The technology described above is applicable not only to the transfer system that uses an intermediate transfer body, such as an offset roller, but also to other types of transfer systems. For example, the technology is applicable to a direct transfer system that employs a corona charger and to various types of transfer mechanisms that employ intermediate transfer bodies and utilizes transfer electric fields.

The squeeze roller provided for the last developing unit and having a function of setting a toner image may be arranged as an independent squeeze roller that operates prior to the execution of the transfer step.

As described above, according to the present invention, squeeze rollers with which to squeeze a residual carrier solution out of the photosensitive drum are arcuately arranged along the outer circumference of the photosensitive drum, and each of the squeeze rollers is located downstream of the corresponding developing roller. With this structure, the apparatus is compact in size. In addition, the developers of different colors are prevented from mixing with one another. Moreover, each of the squeeze rollers is applied with a predetermined bias voltage. Due to the application of such a bias voltage, a transfer medium is prevented from becoming dark in the background portion thereof, despite the use of small-diameter toner particles, and this effect is compatible with the operation of squeezing the residual carrier solution out of the photosensitive drum. Moreover, the toner image can be agglomerated or set when the residual carrier solution is being squeezed out of the photosensitive drum. The photosensitive drum can also be charged at the same time.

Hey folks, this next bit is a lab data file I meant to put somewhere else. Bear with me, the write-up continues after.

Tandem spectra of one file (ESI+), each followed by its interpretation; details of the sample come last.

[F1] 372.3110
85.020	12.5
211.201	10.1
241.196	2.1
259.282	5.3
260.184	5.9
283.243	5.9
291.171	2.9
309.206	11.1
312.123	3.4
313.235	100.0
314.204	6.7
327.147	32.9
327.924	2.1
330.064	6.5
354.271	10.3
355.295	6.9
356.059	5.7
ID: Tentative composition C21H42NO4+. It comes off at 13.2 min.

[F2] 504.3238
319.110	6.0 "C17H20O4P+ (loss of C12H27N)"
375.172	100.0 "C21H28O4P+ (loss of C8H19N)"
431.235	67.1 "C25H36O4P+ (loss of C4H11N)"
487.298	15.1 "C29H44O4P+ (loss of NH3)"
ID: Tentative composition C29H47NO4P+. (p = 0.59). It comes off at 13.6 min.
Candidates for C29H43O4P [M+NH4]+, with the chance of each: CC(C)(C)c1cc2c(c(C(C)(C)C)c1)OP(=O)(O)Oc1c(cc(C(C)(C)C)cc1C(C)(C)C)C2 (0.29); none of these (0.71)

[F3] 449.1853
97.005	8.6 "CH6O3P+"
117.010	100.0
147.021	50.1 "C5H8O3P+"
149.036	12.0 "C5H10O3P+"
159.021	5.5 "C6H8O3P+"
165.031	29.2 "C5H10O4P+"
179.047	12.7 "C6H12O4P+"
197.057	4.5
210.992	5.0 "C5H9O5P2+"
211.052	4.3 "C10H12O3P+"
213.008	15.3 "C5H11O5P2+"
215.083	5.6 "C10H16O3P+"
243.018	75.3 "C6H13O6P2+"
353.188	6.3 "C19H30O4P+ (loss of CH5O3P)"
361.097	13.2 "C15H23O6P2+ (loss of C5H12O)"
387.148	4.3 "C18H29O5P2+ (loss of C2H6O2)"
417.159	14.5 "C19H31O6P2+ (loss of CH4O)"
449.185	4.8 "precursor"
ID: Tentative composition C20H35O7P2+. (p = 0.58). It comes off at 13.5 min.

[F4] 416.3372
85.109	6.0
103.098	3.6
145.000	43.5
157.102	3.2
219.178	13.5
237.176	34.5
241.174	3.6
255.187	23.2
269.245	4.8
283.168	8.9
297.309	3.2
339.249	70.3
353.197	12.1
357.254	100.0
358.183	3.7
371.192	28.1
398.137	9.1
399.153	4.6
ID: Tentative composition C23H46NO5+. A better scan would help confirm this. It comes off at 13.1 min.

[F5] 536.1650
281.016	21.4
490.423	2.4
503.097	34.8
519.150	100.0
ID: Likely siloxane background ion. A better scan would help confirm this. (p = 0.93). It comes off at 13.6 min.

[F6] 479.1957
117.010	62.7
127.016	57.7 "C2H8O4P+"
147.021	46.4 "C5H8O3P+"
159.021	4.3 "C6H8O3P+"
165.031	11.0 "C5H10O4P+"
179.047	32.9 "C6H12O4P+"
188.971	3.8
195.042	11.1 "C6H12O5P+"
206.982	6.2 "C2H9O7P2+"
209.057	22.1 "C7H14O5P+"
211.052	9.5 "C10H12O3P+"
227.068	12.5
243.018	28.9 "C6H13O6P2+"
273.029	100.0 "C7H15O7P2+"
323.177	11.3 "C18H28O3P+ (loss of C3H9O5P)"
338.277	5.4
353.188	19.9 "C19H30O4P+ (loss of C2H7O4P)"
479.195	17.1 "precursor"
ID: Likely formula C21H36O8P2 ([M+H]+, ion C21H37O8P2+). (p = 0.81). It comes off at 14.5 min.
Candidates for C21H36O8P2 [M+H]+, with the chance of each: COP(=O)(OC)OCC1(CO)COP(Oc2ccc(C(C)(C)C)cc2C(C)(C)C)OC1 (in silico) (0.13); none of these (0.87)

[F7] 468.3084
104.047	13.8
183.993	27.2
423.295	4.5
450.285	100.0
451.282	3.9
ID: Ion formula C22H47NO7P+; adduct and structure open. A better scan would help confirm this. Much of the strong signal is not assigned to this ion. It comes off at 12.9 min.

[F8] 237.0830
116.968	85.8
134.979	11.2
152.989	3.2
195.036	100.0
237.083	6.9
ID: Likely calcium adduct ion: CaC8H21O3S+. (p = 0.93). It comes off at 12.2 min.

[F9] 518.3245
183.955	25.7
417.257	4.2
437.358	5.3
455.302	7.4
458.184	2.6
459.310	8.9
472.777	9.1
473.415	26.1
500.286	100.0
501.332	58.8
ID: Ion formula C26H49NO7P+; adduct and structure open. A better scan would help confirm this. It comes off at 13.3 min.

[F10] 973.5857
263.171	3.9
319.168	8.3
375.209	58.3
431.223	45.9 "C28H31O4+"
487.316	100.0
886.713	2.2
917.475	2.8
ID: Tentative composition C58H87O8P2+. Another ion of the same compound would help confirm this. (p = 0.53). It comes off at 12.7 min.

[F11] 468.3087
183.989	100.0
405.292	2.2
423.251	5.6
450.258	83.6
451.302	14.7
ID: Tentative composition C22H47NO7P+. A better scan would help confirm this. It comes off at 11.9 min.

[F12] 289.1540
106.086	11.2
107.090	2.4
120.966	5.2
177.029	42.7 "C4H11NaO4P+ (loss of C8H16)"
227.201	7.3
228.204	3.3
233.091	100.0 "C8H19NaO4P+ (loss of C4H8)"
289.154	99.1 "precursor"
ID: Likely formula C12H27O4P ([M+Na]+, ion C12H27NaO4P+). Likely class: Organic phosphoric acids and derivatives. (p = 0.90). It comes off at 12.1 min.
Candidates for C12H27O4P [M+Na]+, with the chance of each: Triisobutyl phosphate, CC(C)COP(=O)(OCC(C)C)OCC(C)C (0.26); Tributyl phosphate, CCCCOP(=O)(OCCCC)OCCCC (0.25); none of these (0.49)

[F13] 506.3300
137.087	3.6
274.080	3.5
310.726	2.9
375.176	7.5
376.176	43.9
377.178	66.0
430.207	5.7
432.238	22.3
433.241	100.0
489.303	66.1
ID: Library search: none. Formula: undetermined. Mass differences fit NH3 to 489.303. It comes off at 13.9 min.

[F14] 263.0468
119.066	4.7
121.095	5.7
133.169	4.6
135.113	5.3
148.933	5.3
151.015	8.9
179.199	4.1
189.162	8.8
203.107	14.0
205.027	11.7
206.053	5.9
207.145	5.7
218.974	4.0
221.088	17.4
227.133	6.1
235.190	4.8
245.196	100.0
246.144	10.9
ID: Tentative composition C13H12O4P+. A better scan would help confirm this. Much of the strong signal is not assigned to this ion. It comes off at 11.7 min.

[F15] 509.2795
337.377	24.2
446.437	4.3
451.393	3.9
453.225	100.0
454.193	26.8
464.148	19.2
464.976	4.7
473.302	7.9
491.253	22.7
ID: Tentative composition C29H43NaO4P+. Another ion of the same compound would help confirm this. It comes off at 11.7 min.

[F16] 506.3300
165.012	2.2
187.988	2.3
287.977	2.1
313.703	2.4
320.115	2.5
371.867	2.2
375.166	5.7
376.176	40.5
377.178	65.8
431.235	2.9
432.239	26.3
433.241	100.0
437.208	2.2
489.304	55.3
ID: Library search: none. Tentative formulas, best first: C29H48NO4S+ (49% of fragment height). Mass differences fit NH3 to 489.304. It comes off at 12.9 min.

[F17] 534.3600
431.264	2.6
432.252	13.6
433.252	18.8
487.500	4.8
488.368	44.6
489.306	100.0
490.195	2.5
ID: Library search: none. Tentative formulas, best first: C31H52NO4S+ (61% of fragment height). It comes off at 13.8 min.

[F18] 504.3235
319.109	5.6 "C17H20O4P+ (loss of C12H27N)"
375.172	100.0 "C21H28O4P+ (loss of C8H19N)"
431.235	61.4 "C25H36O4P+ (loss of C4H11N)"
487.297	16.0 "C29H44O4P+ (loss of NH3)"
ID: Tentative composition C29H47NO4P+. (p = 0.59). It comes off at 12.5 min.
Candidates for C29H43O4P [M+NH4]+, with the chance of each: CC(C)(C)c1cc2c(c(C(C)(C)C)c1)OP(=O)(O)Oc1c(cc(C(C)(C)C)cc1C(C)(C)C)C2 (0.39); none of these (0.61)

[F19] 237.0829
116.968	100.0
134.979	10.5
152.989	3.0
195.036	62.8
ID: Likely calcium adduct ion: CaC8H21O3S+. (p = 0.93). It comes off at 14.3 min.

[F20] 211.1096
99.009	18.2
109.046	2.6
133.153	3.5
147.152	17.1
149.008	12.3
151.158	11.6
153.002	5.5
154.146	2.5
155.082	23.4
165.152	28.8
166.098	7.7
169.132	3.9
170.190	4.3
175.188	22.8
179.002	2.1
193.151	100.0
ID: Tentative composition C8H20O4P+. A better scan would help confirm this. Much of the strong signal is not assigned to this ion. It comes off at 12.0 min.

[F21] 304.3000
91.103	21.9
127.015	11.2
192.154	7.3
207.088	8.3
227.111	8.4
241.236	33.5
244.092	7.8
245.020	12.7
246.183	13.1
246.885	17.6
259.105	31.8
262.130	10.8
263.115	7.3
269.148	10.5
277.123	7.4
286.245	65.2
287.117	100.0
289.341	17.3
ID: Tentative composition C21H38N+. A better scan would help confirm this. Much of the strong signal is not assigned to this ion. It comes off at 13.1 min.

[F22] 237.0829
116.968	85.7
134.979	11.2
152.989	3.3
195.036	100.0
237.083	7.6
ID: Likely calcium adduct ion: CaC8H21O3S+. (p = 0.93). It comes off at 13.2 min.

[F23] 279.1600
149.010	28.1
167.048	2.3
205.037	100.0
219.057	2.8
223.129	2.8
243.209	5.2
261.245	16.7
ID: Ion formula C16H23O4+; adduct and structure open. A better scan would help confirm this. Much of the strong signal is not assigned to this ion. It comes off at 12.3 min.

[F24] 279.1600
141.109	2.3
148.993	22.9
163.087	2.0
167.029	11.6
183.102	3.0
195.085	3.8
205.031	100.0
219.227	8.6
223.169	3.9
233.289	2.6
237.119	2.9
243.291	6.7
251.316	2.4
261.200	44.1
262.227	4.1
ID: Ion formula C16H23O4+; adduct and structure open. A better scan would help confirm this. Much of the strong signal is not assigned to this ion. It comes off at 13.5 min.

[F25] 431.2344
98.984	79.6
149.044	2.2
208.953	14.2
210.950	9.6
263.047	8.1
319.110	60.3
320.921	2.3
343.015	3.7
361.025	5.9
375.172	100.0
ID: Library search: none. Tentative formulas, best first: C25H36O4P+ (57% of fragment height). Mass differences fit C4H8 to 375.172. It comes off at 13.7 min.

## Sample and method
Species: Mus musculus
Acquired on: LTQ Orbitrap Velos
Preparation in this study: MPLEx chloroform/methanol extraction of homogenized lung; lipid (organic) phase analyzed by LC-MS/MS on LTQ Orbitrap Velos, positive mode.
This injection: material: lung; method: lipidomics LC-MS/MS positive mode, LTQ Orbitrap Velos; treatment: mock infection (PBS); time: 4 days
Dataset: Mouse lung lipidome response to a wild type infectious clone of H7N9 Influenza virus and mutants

Additional advantages and modifications will readily occur to those skilled in the art. Therefore, the invention in its broader aspects is not limited to the specific details and representative embodiments shown and described herein. Accordingly, various modifications may be made without departing from the spirit or scope of the general inventive concept as defined by the appended claims and their equivalents.